It’s the dream home which is set to become a reality for the Macarthur South West Sydney bid if it is awarded an A-League license.
With Tuesday’s ratification of a new order to run the game in Australia - and the end of Football Federation Australia as we know it - it’s likely the announcements the two successful expansion clubs for 2019-2020 will be pushed back beyond the initial October 31 deadline.
But the new Congress model, existing A-League clubs, and soon-to-elected new board in the post-Steven Lowy era remain committed to growing the competition.
And for bidders like MSWS, the game remains the same.
The gleaming 18,000-capacity all-seater arena - as depicted in this computer-generated image - is how Campbelltown Sports Stadium will look five years from now as a the permanent abode of the lavishly-backed franchise seeking to become Sydney’s third A-League team, ahead of rival NSW bidders Wollongong Wolves and Southern Expansion.
In a vote of confidence for a project to be jointly financed by council, local and state government and private funding, all 28 of the planned corporate boxes have already been pre-sold.
It will feature a function room for 400 people and even a hotel next door to the stadium.
Backed by billionaire property tycoon Lang Walker, and an array of local business identities, MSWS have already agreed a 15-year rolling tenancy with Campbelltown Council for a peppercorn rent.
And, in a plus for fans and the club, they would be able to still play all their A-League, W-League and National Youth League matches out of the stadium during the phased refurbishment.
Co-chairman and property financier Gino Marra, the bid’s spokesman, explained: “The reason that’s possible is they can rebuild one side at a time and it will not affect our club.
“The plan is for temporary seating on either side of the existing stadium structures, so you start on one side and not be losing numbers on attendances.
“We’re excited to be the major tenant. With a 15-year lease we’ll be the envy of the A League.”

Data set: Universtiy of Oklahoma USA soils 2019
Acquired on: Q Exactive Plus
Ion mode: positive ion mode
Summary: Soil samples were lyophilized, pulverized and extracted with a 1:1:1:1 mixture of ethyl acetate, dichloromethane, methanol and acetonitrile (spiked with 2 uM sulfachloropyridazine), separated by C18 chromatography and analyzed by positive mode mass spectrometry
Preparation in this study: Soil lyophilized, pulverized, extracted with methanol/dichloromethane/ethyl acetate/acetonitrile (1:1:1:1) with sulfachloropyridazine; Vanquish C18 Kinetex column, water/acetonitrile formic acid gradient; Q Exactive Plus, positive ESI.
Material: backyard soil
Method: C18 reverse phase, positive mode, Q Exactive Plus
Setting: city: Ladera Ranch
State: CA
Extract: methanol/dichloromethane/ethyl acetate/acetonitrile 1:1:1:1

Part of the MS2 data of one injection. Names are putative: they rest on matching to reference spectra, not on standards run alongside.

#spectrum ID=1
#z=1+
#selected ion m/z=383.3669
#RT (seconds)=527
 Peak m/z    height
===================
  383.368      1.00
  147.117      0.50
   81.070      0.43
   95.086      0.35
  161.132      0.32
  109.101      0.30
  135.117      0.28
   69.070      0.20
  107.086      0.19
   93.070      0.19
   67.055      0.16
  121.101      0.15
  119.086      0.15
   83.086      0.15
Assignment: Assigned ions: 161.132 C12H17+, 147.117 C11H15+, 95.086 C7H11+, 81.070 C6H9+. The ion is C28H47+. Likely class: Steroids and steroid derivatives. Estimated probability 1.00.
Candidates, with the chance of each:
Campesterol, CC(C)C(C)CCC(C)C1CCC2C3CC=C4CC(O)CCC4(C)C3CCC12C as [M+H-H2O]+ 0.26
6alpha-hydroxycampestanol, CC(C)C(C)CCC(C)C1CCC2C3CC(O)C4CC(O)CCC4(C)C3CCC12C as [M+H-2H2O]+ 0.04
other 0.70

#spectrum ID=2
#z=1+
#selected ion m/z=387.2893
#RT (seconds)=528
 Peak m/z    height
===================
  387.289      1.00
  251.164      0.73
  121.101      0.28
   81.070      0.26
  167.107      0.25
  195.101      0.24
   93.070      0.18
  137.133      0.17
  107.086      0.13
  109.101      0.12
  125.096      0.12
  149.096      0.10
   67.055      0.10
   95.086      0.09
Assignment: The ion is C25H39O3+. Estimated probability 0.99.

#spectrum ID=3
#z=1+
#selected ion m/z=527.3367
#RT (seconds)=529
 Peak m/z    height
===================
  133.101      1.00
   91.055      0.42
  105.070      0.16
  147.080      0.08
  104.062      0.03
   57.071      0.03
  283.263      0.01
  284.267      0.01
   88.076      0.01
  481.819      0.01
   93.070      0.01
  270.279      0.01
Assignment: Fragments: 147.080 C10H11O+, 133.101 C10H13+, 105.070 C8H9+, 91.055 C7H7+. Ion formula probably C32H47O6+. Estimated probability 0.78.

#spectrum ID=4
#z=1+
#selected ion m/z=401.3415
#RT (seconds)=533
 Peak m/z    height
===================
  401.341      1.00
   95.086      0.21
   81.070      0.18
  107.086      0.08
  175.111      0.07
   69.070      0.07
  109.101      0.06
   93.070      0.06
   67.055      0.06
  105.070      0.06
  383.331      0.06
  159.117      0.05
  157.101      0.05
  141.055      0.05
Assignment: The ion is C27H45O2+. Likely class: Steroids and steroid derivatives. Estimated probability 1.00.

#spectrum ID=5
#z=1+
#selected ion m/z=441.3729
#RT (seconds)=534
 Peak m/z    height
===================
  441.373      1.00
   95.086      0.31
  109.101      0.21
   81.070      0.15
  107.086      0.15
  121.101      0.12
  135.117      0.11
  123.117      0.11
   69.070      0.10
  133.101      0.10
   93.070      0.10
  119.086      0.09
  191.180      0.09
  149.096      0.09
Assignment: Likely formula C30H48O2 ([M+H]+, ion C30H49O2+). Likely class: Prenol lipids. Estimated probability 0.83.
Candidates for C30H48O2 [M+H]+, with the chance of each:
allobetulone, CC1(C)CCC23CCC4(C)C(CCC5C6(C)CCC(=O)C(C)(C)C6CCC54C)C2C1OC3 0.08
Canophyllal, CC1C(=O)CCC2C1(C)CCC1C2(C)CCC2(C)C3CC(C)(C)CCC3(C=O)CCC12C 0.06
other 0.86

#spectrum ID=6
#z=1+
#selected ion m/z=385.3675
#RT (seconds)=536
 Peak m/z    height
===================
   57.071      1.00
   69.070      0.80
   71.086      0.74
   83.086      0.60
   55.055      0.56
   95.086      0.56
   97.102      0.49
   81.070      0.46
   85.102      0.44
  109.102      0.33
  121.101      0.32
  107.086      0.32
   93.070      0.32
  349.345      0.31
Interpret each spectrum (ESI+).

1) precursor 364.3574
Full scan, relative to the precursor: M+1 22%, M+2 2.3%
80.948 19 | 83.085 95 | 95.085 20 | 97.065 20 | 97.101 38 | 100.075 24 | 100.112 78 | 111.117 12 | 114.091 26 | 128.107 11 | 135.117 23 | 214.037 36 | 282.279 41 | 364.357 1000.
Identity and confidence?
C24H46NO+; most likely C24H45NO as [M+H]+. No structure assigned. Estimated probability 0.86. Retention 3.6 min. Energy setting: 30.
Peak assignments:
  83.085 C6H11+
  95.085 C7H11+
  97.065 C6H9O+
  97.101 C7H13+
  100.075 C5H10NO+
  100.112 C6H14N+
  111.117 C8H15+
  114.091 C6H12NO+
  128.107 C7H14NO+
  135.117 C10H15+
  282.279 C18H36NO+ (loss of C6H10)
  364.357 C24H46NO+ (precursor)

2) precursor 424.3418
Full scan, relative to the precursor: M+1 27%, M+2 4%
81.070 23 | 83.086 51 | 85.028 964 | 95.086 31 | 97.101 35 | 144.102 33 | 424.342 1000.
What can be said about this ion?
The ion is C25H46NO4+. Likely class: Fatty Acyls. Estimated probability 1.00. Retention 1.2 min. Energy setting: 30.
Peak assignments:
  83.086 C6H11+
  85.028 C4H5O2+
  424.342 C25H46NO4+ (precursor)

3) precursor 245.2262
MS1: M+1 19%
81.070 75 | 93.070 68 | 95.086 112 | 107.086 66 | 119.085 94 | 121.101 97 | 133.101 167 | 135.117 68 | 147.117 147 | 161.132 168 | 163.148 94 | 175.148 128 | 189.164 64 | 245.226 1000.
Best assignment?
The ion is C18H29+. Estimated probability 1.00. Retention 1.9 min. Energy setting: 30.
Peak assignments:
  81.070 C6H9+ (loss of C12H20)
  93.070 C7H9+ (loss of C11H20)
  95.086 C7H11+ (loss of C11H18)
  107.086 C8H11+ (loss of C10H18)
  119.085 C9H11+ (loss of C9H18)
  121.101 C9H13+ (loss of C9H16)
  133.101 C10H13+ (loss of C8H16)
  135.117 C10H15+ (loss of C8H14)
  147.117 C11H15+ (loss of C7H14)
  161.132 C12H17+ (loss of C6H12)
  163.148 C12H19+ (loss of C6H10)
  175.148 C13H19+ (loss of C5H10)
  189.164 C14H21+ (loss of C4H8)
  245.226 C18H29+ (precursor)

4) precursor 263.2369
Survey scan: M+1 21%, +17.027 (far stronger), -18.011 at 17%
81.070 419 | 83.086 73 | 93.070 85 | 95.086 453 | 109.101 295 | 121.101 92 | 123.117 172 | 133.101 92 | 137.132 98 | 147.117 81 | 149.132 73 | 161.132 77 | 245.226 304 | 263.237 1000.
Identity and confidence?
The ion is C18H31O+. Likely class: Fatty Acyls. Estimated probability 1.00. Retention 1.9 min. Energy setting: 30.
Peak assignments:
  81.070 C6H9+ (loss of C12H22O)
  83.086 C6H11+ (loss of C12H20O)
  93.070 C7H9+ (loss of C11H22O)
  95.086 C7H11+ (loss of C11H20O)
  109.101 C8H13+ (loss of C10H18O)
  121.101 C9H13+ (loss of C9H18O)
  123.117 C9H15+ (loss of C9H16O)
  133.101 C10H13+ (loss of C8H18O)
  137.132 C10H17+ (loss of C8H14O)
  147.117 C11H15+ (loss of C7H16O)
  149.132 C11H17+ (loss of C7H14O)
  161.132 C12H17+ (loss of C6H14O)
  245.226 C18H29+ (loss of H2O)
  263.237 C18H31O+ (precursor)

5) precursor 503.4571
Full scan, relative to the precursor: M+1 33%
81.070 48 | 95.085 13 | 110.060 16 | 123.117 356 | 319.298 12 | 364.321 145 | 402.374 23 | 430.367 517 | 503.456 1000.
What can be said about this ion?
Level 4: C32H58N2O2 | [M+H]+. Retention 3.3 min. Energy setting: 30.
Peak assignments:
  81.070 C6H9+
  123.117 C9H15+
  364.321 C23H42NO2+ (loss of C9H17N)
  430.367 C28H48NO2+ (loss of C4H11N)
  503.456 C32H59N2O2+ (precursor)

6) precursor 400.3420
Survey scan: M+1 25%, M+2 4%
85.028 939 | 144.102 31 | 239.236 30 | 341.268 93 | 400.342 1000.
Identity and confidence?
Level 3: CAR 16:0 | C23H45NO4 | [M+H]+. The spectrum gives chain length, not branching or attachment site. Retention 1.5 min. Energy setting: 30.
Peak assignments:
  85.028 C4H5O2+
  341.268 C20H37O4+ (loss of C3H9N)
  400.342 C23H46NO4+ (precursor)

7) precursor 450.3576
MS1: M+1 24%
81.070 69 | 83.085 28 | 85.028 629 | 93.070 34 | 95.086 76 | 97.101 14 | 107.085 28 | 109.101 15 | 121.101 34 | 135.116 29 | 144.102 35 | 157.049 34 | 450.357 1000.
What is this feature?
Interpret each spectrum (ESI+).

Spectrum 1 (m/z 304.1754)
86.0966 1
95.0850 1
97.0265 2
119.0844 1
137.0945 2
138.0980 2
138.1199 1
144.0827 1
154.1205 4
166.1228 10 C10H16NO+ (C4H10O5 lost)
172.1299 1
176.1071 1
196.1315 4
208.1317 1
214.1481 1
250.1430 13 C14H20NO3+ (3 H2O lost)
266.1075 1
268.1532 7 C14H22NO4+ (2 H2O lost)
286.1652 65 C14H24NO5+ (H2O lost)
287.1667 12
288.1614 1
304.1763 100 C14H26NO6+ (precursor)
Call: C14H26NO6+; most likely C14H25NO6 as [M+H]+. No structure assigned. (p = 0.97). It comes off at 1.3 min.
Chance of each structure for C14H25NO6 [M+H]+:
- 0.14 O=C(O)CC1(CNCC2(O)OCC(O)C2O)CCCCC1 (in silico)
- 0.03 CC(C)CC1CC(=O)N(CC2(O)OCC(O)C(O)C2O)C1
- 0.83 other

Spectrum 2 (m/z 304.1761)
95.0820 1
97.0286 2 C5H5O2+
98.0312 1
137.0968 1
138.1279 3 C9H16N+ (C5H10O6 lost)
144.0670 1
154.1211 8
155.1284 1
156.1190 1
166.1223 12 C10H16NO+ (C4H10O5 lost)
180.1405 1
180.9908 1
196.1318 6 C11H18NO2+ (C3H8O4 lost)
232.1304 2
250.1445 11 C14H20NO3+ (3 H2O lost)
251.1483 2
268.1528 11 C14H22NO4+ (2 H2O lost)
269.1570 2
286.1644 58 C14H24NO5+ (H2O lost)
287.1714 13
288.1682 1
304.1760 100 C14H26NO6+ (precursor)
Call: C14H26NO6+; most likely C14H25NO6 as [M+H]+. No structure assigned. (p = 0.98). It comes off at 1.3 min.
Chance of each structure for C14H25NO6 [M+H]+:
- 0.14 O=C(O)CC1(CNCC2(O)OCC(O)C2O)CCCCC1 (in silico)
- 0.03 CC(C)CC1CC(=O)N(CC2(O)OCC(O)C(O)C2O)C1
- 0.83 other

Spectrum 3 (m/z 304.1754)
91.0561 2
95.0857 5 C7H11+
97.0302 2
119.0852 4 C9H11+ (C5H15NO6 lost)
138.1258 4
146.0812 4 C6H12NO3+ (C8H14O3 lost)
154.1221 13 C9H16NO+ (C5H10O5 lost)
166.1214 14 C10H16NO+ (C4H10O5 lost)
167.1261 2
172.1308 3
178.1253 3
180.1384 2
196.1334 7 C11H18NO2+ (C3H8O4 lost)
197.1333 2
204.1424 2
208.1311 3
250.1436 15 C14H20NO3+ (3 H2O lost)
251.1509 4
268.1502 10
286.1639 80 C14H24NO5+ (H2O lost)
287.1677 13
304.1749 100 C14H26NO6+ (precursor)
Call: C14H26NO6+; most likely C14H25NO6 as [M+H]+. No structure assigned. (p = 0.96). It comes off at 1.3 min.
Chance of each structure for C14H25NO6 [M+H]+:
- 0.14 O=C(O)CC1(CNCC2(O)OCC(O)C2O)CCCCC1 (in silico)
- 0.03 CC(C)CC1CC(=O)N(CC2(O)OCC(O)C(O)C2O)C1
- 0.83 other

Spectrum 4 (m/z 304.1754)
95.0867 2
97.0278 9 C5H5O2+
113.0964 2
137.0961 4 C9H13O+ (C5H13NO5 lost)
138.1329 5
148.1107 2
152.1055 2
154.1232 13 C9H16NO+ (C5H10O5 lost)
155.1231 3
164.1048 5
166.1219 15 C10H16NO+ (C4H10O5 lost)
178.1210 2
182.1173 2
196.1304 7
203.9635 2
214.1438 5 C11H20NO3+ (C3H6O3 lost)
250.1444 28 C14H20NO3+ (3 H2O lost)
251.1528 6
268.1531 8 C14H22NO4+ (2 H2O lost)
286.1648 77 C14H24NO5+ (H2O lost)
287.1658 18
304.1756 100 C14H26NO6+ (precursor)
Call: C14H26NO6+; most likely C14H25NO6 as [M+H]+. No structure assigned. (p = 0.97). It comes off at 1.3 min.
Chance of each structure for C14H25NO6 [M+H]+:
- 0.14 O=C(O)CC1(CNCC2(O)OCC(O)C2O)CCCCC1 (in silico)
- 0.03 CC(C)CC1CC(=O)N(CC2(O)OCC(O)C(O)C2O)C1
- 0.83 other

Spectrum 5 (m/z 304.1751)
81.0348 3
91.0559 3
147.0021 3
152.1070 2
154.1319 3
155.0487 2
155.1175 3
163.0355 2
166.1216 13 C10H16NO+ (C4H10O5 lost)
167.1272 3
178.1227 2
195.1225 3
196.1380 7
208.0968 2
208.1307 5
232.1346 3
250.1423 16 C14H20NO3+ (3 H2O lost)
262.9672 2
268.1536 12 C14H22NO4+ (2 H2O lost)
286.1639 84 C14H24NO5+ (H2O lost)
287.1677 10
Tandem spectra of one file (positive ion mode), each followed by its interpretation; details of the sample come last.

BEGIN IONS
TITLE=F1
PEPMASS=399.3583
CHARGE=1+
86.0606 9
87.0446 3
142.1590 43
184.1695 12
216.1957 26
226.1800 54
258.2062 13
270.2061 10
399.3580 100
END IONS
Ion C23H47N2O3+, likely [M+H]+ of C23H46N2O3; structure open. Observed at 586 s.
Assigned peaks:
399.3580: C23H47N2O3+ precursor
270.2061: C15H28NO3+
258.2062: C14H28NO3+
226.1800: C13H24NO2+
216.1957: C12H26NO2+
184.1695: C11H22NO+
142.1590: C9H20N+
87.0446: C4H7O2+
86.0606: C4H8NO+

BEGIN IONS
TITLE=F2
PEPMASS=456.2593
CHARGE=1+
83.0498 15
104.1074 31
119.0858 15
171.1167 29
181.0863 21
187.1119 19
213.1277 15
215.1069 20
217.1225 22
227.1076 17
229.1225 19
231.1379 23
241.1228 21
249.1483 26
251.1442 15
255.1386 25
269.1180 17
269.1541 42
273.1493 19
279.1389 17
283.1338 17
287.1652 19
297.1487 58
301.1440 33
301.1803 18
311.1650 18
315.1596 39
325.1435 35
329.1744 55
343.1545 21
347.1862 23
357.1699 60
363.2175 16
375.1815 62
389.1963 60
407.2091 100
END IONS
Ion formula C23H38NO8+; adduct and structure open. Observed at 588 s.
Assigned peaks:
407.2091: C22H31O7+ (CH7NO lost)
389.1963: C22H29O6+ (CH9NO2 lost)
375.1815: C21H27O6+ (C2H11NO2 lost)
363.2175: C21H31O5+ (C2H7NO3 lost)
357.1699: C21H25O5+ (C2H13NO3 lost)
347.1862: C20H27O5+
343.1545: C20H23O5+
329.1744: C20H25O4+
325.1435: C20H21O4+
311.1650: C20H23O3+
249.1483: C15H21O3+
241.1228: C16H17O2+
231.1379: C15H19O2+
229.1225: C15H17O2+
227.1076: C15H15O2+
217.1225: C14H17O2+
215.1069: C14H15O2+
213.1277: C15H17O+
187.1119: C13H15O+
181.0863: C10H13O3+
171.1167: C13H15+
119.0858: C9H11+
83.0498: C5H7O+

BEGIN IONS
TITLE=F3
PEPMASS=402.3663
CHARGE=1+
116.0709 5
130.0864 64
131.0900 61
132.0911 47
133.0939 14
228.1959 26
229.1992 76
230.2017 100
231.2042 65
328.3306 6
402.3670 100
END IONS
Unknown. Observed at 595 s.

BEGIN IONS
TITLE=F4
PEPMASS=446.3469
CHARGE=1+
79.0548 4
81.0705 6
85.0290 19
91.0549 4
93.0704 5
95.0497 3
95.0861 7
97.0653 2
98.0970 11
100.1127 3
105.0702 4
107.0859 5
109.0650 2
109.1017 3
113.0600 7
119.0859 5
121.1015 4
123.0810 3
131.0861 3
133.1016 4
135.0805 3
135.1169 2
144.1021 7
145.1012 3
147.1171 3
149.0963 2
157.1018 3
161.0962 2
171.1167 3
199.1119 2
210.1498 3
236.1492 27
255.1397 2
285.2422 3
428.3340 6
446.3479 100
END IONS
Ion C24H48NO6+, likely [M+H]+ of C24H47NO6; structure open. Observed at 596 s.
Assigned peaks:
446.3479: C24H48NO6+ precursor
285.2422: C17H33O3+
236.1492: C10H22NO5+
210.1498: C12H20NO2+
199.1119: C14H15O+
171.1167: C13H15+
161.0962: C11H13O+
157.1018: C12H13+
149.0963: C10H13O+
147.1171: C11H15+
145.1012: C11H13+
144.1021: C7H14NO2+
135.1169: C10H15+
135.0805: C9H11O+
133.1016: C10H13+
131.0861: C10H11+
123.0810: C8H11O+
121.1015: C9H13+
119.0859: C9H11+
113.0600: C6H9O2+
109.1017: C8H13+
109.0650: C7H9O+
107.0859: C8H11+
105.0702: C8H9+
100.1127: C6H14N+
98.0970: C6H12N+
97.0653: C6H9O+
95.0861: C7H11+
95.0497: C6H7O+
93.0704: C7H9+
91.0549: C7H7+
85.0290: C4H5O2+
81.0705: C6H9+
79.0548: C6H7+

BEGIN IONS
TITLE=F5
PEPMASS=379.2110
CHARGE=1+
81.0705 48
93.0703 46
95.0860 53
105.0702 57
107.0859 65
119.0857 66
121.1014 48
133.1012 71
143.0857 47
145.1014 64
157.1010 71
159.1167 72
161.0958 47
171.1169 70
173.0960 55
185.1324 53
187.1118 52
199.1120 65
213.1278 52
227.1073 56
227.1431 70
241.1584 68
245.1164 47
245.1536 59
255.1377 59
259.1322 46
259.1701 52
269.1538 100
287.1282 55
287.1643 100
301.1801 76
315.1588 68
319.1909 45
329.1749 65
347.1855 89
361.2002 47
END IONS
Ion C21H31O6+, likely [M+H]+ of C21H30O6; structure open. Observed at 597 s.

In tandem with the planned regeneration of a stadium in search of a permanent tenant is a $26.5 million construction of a centre of excellence, sports science facility and training base for the club adjoining Western Sydney University just 5km away, with construction to start in February and run over 18 months.
“It will give the team and the community the best in sports science and recovery,” added Marra.
“We could have a team successfully on the park by next year, whereas a lot of the other bidders (eight are chasing two A-League licenses for 2019-2020) will need to put all the infrastructure in place.
“Even though the centre of excellence isn’t due for completion till early 2020, council is giving us the athletic centre next to the stadium in the interim.”
Campbelltown mayor George Brticevic is a leading advocate of the bid, viewing it as another economic driver in possibly Australia’s fastest exploding growth corridor.
“We have a stadium which is owned by the community and we’re at the epicentre of growth for the region,” he said.
“Participation rates are at 20,000 players and growing at a huge rate.
“Sydney FC have thrown support behind our bid (while nearby Western Sydney Wanderers have remained tight-lipped) and unlike others we’re concentrating on our own area.
“We’re offering content to the stadium and the club will provide a pathway for the girls and boys of the future.
“My vision is a boutique stadium, something like a (smaller version of CenturyLink Field, home of) the Seattle Sounders in the MLS.
“The way their fans celebrate goals and the atmosphere they generate is something I’d love to see here in Campbelltown.
“It’s my dream for how a team will be in Sydney’s south west.
“A club here would be a win for the region and also the A-League itself.
“The bid document is of high standard and in terms of a business case for a team we have the infrastructure, the growth, the registrations and can give young kids a pathway.
“A total of 620 babies were born in one month alone here … hopefully we’ll win over the fans of today and those who are aren’t yet born.”